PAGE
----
Fiction Reviews

Doctor Who and the Daleks

(1964 / 2022) David Whitaker, BBC Books, £30 / Can$63.95 / US$39.99, hrdbk, x + 210pp, ISBN 978-1-785-94801-5


This is a reprint of the first ever Doctor Who novel, originally published in 1964 as Doctor Who in an exiting adventure with the Daleks. This edition is illustrated in full colour throughout by Robert Hack and features an introduction by Neil Gaiman. As such, it is a must-have for die-hard Doctor Who fans (aka Whovians).

Doctor Who hit our screens in 1963, starting on the 23rd of November. The first story was ‘An Unearthly Child’ and it was immediately followed by ‘The Daleks’. David Whitaker was the Story Editor for the show, though it was actually Terry Nation who wrote the story and the script for this, the first Dalek adventure. David Whitaker decided that there was a novel in the story and so wrote one, though as it was intended as a one-off (if only he had known… ) he wrote it as if ‘An Unearthly Child’ had not taken place and we needed to be introduced to the characters. Thus it is not quite a novelisation of the original TV story because it has a different beginning, but once they are inside the TARDIS it is pretty much the same, though with a few added domestic details.

It is written in the first person by Ian Chesterton, a school teacher who is looking for a different career. Driving back to London from an interview, he finds himself crawling slowly through thick, night-time fog as he crosses Barnes Common. He comes across a traffic accident and a young lady, Barbara Wright, staggers onto sight, clearly somewhat injured. Ian is immediately worried about her as she seems confused, possibly concussed, and is intent on stumbling onwards through the fog in search of her pupil, Susan, who she was driving home. He later learns that Barbara is a secretary who has been earning extra money as an academic tutor and has recently been entirely concentrating on the latter, having been employed to aid the private education of an unusual teenager, Susan English. Even as Ian wonders what to do next, an elderly gentleman in a cloak steps out of the fog and assures them that all is alright and they can now go home - they need not worry about Susan as she is safe. Far from reassured, they discretely follow the gentleman and discover he seems to be hiding in a police telephone box.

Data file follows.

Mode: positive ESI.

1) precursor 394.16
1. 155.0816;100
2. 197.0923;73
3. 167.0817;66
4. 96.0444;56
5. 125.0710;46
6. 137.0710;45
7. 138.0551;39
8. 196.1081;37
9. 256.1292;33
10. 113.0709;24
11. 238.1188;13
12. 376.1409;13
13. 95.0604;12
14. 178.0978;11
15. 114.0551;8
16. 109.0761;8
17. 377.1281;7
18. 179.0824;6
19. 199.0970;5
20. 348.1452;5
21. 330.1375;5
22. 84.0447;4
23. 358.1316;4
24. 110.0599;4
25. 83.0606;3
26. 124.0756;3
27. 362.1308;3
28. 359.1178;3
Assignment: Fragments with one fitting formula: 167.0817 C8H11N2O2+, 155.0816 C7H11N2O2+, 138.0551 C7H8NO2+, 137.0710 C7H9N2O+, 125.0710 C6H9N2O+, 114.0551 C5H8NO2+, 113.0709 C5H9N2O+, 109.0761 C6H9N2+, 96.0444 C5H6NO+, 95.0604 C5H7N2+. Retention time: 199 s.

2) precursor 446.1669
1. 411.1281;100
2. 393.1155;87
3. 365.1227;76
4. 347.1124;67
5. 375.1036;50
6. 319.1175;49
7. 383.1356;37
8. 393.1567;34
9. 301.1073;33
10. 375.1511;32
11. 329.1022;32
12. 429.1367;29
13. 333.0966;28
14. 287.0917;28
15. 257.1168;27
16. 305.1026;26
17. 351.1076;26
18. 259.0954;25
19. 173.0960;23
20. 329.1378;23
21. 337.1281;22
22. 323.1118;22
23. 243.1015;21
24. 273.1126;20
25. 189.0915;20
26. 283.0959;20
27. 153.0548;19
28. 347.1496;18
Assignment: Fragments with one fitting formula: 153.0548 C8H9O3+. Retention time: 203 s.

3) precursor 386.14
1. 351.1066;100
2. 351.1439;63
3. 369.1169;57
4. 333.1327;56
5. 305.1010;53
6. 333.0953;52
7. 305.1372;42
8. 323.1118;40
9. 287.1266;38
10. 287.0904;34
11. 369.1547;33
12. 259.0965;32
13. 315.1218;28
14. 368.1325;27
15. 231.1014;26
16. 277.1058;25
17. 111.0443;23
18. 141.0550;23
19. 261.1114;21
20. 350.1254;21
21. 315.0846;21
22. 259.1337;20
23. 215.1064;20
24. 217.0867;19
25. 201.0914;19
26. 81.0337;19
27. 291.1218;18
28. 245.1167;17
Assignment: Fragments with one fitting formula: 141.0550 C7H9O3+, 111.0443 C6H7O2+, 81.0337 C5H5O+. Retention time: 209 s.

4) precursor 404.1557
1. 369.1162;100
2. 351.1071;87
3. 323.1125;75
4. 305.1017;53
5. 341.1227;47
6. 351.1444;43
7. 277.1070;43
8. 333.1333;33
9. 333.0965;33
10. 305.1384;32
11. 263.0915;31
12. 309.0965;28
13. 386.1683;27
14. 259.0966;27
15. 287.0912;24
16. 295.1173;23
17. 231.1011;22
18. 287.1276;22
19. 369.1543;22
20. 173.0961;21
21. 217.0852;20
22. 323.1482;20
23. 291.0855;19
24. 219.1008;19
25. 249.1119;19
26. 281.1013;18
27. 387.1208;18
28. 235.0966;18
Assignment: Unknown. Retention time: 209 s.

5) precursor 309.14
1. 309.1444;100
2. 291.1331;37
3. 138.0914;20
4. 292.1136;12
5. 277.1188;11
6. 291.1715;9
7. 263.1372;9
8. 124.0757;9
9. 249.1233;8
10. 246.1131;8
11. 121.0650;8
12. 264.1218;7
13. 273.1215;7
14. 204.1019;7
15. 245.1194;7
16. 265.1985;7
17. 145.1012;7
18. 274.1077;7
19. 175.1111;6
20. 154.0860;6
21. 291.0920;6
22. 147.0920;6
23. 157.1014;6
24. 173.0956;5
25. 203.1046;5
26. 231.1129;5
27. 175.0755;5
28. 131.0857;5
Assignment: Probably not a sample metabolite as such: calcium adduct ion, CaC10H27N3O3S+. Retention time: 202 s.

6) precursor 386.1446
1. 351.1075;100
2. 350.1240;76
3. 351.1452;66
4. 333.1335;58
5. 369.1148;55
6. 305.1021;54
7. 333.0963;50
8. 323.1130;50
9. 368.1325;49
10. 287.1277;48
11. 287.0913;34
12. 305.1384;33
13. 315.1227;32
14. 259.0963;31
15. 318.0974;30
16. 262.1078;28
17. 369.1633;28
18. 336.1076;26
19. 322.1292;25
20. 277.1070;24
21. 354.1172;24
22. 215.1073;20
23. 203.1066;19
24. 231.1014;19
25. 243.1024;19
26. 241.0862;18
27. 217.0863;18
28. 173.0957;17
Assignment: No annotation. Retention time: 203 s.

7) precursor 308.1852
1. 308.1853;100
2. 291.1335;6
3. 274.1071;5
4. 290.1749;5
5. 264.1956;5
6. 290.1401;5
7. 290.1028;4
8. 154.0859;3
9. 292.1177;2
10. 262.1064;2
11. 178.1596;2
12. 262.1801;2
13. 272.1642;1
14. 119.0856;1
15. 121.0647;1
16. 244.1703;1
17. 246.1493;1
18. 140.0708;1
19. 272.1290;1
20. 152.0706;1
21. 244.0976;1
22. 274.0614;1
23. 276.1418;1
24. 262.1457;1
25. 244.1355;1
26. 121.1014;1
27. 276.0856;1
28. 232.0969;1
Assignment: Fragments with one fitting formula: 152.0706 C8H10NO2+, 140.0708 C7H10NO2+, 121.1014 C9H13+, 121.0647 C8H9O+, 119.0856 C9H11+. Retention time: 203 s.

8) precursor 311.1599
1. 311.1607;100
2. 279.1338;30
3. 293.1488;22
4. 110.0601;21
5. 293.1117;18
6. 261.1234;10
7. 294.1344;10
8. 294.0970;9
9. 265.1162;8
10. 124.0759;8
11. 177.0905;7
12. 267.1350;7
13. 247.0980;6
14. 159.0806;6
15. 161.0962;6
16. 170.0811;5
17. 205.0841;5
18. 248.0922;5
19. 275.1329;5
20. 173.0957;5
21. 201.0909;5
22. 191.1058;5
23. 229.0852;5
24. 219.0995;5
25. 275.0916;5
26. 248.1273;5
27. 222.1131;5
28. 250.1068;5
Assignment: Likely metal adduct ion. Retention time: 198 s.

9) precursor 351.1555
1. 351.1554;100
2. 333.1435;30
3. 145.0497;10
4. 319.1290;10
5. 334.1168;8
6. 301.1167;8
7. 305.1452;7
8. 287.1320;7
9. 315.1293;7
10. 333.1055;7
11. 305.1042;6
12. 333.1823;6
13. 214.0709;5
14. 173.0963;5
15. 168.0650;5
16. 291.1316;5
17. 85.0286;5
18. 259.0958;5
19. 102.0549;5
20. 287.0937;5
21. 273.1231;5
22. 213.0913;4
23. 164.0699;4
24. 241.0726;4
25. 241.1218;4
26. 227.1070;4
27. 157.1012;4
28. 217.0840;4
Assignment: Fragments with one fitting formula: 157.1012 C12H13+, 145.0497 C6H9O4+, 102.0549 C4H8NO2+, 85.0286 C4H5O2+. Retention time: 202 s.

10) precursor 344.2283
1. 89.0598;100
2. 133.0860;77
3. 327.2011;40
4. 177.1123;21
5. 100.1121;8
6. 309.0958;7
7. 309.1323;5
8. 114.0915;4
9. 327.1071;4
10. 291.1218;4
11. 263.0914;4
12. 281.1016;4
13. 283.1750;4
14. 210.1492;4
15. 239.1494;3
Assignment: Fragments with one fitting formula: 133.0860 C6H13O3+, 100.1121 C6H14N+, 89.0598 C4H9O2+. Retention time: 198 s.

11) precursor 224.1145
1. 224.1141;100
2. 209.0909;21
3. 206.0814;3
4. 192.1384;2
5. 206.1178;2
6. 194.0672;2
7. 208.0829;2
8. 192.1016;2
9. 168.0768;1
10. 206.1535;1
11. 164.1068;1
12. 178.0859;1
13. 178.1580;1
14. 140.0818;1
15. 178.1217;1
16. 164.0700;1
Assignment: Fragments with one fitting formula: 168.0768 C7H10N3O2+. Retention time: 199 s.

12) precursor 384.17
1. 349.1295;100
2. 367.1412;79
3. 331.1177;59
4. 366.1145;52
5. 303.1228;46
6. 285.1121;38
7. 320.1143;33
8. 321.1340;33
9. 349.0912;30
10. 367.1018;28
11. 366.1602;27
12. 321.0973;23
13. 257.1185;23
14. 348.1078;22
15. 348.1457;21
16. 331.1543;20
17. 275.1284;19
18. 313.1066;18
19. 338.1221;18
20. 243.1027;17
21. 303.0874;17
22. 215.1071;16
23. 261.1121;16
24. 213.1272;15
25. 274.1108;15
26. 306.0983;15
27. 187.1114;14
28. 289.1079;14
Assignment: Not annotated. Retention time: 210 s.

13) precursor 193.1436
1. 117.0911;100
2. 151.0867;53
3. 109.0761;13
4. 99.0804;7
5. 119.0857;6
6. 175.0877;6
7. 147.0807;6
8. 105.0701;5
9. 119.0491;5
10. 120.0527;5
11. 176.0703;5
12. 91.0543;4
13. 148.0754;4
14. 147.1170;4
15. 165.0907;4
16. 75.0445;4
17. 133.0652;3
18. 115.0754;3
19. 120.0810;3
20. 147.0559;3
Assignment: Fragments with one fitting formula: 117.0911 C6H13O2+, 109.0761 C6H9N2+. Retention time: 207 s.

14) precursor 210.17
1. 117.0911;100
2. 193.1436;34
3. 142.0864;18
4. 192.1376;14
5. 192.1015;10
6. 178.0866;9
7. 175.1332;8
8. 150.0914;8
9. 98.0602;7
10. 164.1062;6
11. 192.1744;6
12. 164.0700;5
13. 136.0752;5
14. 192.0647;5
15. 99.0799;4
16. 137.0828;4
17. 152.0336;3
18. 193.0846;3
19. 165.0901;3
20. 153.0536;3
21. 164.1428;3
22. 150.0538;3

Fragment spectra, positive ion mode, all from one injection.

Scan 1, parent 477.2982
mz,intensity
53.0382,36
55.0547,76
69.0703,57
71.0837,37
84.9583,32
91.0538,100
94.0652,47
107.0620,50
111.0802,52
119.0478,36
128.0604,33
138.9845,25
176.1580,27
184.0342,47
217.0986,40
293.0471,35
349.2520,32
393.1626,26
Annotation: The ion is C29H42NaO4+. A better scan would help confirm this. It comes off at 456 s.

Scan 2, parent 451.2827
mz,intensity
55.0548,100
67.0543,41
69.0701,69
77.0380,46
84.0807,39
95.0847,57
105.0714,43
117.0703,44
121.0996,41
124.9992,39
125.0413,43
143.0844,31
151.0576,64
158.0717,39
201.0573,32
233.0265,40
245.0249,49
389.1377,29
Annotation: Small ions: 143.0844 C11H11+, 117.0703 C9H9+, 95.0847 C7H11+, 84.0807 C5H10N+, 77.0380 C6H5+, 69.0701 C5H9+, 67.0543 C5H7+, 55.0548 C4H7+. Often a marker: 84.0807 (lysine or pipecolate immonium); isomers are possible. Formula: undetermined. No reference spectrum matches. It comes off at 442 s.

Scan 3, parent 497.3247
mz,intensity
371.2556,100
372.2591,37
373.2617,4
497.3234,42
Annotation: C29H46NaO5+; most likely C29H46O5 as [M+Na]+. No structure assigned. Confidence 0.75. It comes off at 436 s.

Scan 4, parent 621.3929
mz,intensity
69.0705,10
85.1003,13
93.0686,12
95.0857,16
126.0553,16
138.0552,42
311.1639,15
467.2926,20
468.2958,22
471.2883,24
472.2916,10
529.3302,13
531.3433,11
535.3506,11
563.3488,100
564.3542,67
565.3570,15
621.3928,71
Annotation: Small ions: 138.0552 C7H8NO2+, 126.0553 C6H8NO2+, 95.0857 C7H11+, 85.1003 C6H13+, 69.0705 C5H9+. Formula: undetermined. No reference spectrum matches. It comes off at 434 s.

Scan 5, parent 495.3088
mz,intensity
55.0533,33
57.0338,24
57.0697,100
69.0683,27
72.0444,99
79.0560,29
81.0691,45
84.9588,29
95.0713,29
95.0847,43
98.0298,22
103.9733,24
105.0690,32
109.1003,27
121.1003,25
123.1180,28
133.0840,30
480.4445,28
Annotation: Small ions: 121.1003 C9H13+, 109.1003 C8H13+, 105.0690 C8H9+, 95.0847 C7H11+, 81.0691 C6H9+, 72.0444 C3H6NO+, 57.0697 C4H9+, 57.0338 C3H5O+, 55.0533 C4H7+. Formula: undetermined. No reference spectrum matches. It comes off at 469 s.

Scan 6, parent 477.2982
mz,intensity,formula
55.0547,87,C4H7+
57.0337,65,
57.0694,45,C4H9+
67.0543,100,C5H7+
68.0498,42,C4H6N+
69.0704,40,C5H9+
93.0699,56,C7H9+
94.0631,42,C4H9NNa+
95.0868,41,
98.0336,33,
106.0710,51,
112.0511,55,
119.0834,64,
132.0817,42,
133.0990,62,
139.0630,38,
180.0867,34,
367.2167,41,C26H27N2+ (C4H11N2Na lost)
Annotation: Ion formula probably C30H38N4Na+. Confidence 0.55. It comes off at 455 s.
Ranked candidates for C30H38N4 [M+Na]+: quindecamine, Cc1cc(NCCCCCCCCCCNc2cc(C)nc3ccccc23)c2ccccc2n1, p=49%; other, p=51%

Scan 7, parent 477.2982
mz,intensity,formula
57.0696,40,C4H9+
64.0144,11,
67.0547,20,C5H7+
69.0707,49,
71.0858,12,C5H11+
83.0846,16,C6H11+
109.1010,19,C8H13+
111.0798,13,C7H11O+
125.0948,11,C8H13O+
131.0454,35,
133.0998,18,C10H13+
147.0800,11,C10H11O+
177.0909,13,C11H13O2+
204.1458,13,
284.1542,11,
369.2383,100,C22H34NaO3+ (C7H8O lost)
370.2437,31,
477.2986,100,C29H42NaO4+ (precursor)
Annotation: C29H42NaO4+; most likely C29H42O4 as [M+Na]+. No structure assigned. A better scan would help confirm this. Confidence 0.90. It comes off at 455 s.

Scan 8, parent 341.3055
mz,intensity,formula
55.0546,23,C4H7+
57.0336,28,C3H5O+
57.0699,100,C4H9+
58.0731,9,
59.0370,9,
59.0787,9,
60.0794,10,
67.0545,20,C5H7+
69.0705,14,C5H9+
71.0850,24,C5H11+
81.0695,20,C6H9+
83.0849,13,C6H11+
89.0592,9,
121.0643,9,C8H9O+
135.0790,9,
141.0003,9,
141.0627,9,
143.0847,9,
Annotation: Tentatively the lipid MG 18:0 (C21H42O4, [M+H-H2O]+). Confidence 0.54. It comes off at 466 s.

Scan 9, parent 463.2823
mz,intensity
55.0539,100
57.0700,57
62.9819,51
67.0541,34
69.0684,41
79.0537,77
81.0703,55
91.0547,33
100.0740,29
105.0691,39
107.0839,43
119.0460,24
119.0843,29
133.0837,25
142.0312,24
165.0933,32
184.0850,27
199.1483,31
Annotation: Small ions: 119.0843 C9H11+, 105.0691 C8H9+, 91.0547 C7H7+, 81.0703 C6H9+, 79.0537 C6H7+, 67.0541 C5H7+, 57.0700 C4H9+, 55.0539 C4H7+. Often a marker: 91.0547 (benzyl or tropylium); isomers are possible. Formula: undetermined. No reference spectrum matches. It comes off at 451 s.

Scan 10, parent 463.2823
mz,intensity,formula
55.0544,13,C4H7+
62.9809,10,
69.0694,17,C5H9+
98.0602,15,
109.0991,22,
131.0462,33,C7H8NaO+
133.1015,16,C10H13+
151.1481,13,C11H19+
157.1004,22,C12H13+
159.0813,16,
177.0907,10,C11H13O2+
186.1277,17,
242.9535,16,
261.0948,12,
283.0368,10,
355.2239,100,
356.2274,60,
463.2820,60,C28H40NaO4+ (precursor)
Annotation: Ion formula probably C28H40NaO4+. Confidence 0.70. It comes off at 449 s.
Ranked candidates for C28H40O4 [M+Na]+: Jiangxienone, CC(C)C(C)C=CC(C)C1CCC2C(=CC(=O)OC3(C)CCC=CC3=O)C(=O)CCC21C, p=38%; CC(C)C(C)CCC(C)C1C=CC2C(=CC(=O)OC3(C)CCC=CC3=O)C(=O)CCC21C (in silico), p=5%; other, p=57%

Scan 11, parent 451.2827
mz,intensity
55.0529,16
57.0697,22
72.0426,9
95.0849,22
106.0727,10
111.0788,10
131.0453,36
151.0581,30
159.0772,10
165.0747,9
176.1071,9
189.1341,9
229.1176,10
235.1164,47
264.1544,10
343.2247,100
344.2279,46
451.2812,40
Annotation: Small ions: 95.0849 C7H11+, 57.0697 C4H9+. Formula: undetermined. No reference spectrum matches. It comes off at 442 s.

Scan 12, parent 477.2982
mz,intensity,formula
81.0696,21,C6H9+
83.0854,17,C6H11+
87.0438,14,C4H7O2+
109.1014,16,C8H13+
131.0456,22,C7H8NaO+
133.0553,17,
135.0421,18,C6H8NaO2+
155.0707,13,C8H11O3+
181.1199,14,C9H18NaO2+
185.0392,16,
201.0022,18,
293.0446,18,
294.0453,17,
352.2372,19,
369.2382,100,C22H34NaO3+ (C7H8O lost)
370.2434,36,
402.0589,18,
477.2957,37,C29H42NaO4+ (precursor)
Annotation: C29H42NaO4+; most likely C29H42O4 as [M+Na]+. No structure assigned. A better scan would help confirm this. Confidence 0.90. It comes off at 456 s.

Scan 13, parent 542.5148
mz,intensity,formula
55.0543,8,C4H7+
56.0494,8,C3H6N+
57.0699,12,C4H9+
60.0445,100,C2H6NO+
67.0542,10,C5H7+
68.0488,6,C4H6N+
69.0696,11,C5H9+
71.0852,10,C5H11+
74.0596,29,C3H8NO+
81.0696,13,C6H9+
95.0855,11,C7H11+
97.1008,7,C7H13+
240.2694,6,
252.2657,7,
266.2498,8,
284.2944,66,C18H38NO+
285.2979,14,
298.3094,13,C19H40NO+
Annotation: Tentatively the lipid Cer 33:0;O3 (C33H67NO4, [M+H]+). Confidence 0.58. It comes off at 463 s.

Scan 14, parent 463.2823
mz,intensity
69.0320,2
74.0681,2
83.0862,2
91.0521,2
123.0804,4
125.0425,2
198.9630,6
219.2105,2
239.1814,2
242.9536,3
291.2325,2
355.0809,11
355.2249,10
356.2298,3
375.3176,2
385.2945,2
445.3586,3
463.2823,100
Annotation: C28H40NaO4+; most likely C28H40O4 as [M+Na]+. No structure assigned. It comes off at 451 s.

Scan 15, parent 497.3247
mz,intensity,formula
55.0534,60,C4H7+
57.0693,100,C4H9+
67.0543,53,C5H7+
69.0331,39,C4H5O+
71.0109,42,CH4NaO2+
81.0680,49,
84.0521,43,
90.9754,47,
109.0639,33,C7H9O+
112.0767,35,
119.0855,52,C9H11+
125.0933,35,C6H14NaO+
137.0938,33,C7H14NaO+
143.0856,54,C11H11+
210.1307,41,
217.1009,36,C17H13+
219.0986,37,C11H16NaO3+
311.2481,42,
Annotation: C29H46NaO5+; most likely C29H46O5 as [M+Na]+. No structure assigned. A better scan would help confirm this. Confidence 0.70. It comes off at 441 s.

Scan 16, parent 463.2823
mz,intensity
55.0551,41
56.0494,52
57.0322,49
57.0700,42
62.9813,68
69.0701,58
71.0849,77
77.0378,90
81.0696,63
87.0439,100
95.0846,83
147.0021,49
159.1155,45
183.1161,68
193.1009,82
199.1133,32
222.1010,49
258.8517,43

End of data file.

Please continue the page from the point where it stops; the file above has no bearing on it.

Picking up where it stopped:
Introductions over, from this point the novel adheres to the storyline of the TV series (except that they do not start their adventure by vesting the cavemen of the past). Following the gentleman into the small confines of the box, Ian and Barbara do, of course, get a great surprise. It is much bigger on the inside! It is the size (at least) of a large house and it is clearly their home. They find that Susan is indeed alright but that Grandfather, as she refers to the old gentleman, is far from pleased at their entrance. As a result of the intrusion, the Doctor, as they soon learn to call him, decides that they must leave. He throws switches and the TARDIS (which only appears to be a police telephone box) takes off randomly into time and space, materialising on the planet Skaro.

They land in a devastated desert of petrified forest, with no signs of any life at all. As they scout the area, they see a distant city, though it looks completely dead. The Doctor wishes to visit the city but the others disagree, so he creates a problem - a fluid link has been damaged and they will need to search the city to find a supply of mercury. Their visit does not go as expected; the city is not deserted but is home to the Daleks, a race of grotesque, mutated beings who live and move round encased in metal machines. The Doctor and his companions are soon captured but worse, they realise they are succumbing to the poisons in the atmosphere, the result of the terrible war which petrified the forest and wiped out most life so long ago.

However, the Daleks have recently become aware of the Thals, another race to survive the war, and they discover that the Thals have a treatment for the poison. And so they send Susan to find the Thals and their medicines, and then welcome them to the city. It is a trap! The Daleks believe that the planet should be theirs and theirs alone and so intend to wipe out the Thals. Fortunately, the Doctor and his companions escape and stop the slaughter. Later they and the Thals, now their friends, attack the city and defeat the Daleks.

In addition to the story and Neil Gaiman’s introduction, there are brief notes on the characters, as well as on David Whitaker and Terry Nation. Apart from the correction of a few errors and inconsistencies, this is the original text. Some of the expressions in common use at the time seem a little out of date now but they have been left as they were; these and other notes are discussed in a seven-page section ‘Between The Lines’ at the end of the book.

The story is well enough written and the illustrations make it something special. If you enjoy Doctor Who, then this is a volume I would recommend for your shelves.

Peter Tyers

See also Jonathan's review of Doctor Who and the Daleks as well as Ian's review.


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